One report, "Rethinking Local Affordable Housing Strategies: Lessons from 70 Years of Policy and Practice," touches on many issues raised during the 3 1/2 - week trial - not as matters of legal recourse but rather as sound state and metropolitan public policy.
     For example, the report, a joint effort by prominent Washington think tanks the Brookings Institution and the Urban Institute, makes the point that since housing markets are regional, affordable housing policies should be regional as well - a key goal of the lawsuit brought by the American Civil Liberties Union of Maryland on behalf of tenants that is now awaiting a decision by U.S. District Judge Marvin J. Garbis.

Former Baltimore mayor testifies in housing trial

December 19, 2003
As dean of Howard University's law school, former mayor Kurt L. Schmoke early this year co-authored a friend-of-the-court brief in the case University of Michigan affirmative action case then before the U.S. Supreme Court.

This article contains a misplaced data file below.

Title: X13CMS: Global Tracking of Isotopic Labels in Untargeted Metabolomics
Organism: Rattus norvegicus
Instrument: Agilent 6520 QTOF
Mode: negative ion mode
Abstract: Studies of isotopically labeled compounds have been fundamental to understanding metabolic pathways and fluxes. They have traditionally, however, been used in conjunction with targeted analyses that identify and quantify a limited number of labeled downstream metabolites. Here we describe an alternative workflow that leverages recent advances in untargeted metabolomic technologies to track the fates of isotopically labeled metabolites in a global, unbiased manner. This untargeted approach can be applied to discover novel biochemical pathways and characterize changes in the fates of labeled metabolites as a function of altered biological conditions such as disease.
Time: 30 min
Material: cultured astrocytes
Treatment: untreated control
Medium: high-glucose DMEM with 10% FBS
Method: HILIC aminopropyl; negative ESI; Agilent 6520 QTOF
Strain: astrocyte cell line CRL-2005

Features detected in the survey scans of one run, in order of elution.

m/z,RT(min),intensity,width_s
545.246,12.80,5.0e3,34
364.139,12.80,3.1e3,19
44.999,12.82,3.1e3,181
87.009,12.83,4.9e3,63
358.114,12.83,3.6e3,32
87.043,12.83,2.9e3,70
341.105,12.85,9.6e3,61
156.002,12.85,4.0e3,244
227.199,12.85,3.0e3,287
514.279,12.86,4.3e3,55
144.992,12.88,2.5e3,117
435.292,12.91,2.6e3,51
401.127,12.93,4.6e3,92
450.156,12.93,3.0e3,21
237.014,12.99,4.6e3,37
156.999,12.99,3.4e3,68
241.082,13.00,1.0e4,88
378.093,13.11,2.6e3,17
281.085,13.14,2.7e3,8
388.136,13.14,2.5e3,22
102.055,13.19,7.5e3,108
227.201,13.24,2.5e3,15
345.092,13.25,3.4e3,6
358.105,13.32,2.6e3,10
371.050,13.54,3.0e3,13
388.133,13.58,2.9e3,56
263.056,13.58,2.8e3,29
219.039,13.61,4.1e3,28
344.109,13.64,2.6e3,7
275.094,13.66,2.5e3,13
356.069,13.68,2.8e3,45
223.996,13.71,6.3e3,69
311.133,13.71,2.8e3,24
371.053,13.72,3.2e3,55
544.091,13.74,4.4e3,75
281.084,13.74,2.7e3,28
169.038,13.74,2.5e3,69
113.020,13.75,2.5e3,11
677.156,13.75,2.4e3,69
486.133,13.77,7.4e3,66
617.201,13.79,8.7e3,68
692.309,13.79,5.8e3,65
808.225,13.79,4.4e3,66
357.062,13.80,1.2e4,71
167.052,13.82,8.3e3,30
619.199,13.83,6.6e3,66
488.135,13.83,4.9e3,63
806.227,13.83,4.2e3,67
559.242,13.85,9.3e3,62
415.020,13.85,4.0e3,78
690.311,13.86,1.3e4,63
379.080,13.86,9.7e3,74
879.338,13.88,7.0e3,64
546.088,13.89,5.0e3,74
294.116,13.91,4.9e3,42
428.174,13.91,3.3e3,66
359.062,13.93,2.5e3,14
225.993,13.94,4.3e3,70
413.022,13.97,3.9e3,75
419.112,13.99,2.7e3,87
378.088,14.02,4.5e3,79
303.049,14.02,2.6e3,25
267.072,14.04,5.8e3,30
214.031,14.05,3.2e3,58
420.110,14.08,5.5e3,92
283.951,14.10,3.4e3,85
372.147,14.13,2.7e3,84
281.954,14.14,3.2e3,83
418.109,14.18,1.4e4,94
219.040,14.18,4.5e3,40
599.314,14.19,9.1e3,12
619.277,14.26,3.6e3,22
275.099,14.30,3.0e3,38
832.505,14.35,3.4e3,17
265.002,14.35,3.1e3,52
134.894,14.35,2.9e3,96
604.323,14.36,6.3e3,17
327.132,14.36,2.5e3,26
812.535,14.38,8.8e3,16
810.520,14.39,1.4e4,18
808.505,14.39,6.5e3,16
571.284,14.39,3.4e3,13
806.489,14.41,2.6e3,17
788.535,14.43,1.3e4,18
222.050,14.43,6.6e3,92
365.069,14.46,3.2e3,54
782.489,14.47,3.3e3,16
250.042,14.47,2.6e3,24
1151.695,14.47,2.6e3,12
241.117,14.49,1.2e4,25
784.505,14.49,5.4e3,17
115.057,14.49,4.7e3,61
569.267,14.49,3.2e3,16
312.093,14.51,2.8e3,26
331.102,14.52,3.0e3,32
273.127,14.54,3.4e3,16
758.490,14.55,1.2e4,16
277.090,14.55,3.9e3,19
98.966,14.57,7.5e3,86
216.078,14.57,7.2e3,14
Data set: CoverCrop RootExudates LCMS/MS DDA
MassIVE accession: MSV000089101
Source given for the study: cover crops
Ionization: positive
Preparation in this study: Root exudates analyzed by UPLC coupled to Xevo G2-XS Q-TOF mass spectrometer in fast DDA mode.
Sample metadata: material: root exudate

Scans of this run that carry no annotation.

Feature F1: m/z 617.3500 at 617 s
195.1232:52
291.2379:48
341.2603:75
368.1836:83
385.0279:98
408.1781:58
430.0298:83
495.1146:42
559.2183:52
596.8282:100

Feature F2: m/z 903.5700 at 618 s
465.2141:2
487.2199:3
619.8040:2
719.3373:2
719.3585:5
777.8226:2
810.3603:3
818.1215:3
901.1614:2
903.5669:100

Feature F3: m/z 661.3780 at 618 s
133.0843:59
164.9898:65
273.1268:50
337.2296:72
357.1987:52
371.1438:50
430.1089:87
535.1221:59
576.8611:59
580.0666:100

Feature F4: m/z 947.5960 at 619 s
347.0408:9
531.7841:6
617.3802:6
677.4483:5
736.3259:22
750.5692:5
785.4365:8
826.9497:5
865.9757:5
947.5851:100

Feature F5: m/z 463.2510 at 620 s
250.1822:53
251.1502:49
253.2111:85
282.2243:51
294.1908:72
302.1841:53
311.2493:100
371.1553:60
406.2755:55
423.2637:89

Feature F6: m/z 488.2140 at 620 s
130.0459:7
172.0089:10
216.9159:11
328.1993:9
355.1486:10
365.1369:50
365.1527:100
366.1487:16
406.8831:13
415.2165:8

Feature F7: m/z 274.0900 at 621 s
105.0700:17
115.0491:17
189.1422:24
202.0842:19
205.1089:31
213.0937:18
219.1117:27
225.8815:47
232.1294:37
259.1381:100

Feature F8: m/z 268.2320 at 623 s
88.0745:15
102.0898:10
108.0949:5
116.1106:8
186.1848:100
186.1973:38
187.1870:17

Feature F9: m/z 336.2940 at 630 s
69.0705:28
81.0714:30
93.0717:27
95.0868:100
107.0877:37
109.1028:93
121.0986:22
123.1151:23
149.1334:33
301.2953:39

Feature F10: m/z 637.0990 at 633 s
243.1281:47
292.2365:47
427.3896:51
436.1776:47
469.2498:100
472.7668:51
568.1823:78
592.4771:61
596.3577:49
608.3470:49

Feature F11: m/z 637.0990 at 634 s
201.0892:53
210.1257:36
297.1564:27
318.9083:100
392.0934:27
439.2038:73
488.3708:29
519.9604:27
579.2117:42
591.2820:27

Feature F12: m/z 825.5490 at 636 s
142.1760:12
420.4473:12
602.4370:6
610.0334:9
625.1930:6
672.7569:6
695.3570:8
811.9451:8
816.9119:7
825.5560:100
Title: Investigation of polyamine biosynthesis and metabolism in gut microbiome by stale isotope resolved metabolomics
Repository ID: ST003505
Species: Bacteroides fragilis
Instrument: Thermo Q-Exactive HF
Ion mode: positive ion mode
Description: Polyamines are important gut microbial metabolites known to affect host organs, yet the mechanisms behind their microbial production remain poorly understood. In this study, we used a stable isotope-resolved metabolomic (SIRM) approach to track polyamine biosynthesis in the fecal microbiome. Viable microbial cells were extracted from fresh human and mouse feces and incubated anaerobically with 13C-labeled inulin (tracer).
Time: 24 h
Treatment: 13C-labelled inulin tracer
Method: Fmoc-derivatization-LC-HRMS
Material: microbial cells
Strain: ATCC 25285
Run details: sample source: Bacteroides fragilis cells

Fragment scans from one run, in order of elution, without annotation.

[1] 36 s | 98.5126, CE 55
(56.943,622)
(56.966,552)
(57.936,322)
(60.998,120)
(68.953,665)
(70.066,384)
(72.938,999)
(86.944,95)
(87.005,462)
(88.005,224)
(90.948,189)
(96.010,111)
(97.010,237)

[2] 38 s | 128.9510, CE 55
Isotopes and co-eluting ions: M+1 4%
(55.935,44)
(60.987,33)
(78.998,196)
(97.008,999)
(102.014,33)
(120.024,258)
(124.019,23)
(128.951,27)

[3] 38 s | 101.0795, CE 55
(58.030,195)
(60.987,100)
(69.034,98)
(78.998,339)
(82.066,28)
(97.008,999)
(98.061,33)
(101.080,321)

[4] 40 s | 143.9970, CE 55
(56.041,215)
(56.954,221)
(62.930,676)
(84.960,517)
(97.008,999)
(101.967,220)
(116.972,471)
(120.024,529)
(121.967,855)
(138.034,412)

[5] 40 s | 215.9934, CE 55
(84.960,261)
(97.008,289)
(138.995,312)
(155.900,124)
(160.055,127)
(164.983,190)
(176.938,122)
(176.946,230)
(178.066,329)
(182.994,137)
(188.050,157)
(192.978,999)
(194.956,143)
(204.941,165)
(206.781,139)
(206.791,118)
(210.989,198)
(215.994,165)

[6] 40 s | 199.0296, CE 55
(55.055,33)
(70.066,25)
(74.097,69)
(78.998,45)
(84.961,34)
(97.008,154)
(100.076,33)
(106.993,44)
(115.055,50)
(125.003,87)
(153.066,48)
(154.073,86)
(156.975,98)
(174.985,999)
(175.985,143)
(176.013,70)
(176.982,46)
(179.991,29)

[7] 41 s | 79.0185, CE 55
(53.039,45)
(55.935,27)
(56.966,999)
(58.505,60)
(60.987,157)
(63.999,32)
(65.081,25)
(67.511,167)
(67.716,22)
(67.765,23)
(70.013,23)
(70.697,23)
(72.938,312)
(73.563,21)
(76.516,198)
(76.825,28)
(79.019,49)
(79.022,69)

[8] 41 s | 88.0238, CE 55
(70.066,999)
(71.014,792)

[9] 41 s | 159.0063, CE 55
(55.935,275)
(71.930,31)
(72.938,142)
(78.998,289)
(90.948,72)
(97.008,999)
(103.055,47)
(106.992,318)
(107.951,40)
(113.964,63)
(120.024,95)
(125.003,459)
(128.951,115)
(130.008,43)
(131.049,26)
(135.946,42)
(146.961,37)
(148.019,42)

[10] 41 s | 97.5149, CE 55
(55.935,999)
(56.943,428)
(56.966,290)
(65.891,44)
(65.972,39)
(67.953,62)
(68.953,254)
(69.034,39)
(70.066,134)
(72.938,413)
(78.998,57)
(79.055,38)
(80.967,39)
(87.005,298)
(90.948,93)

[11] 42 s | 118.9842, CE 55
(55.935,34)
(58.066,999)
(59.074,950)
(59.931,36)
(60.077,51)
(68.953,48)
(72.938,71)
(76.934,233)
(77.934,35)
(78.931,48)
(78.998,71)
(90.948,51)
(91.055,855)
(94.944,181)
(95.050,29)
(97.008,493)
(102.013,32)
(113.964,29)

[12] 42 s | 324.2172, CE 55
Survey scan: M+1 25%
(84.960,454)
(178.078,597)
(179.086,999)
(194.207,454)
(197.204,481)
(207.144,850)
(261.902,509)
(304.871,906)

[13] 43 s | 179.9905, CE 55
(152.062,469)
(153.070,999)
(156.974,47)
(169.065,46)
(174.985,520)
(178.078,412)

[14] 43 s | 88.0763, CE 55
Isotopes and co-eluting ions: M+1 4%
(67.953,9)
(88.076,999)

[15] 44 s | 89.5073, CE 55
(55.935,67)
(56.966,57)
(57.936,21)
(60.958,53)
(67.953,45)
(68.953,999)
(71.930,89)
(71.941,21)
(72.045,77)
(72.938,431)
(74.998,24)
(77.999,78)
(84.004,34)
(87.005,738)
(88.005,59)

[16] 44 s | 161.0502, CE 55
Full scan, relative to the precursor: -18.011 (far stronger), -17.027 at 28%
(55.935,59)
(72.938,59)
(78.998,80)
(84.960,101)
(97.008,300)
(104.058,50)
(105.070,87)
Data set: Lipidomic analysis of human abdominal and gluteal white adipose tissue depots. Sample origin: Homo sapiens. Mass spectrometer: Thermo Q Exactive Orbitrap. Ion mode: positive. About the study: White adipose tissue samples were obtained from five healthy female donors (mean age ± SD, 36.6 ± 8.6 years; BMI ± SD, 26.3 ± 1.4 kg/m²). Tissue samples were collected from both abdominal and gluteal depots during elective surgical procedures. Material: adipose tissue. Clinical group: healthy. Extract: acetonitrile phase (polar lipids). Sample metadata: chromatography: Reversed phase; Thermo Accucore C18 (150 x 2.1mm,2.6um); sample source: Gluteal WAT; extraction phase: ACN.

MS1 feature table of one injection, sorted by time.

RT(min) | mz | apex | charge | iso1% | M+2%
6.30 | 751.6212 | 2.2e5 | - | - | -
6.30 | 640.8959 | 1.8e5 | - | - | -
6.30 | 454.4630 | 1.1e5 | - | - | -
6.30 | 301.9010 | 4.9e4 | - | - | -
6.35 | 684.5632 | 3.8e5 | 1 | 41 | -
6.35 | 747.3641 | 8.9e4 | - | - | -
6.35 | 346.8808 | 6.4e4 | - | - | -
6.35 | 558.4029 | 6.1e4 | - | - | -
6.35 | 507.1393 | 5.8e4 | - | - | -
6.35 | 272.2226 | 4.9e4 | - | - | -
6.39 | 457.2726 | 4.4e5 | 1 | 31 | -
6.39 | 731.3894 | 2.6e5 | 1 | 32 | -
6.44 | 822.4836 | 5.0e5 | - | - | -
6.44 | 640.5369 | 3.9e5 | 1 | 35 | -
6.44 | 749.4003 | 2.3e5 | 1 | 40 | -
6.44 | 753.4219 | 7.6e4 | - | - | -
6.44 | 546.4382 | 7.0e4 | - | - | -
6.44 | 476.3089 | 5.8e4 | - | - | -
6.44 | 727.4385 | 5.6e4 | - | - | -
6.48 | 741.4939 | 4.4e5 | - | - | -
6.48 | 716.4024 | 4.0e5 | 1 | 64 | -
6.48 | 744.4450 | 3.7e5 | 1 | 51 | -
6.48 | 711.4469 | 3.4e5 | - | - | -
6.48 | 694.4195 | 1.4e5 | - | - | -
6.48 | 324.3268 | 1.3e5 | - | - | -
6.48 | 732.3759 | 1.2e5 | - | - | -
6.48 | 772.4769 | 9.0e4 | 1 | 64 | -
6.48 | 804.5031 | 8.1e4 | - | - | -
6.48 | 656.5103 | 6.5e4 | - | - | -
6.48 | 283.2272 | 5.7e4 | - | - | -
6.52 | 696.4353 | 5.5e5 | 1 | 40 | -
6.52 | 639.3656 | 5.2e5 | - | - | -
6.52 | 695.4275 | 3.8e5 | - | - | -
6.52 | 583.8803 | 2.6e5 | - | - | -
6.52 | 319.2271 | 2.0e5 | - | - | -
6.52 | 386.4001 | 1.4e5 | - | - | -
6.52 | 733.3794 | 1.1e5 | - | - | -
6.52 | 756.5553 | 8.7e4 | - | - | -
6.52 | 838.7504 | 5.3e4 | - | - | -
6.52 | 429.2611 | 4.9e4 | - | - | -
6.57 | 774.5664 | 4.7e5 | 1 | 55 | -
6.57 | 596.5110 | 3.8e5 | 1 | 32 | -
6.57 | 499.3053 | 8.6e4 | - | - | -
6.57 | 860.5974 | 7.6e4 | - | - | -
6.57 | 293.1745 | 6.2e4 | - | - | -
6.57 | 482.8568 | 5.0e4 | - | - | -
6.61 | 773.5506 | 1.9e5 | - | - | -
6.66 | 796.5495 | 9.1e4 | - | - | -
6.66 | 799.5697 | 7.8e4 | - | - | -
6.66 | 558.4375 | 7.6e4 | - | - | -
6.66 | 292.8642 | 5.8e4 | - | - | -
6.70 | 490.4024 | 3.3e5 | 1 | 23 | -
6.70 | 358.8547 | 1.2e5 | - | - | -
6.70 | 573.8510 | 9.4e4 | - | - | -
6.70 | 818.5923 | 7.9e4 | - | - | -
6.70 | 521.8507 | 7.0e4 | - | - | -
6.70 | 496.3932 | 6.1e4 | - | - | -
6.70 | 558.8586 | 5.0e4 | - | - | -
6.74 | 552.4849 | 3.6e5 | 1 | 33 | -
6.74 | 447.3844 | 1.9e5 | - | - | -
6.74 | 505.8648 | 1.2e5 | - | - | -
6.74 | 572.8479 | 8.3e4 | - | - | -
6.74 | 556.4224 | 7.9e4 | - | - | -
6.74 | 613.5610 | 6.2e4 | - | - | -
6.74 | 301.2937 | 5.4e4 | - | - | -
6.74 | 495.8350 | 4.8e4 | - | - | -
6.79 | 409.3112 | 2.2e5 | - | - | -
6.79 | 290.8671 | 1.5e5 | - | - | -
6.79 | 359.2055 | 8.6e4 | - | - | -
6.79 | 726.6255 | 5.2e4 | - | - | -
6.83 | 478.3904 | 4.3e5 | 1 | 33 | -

That brief, filed in February, included a description of the negative affect of segregation in public and private housing that sounded very similar to the allegations in a federal public housing case now on trial in U.S. District Court.
     But when questioned about those views during testimony in the housing case Thursday, Schmoke took a much more carefully nuanced position on segregation and its effects.

Ex-city housing chief denies discriminatory policies

December 17, 2003
City officials "absolutely" did not pursue policies designed to concentrate low-income blacks in certain neighborhoods during a nearly 20-year span that ended in the mid-1980s, a former top Baltimore housing official testified in federal court yesterday.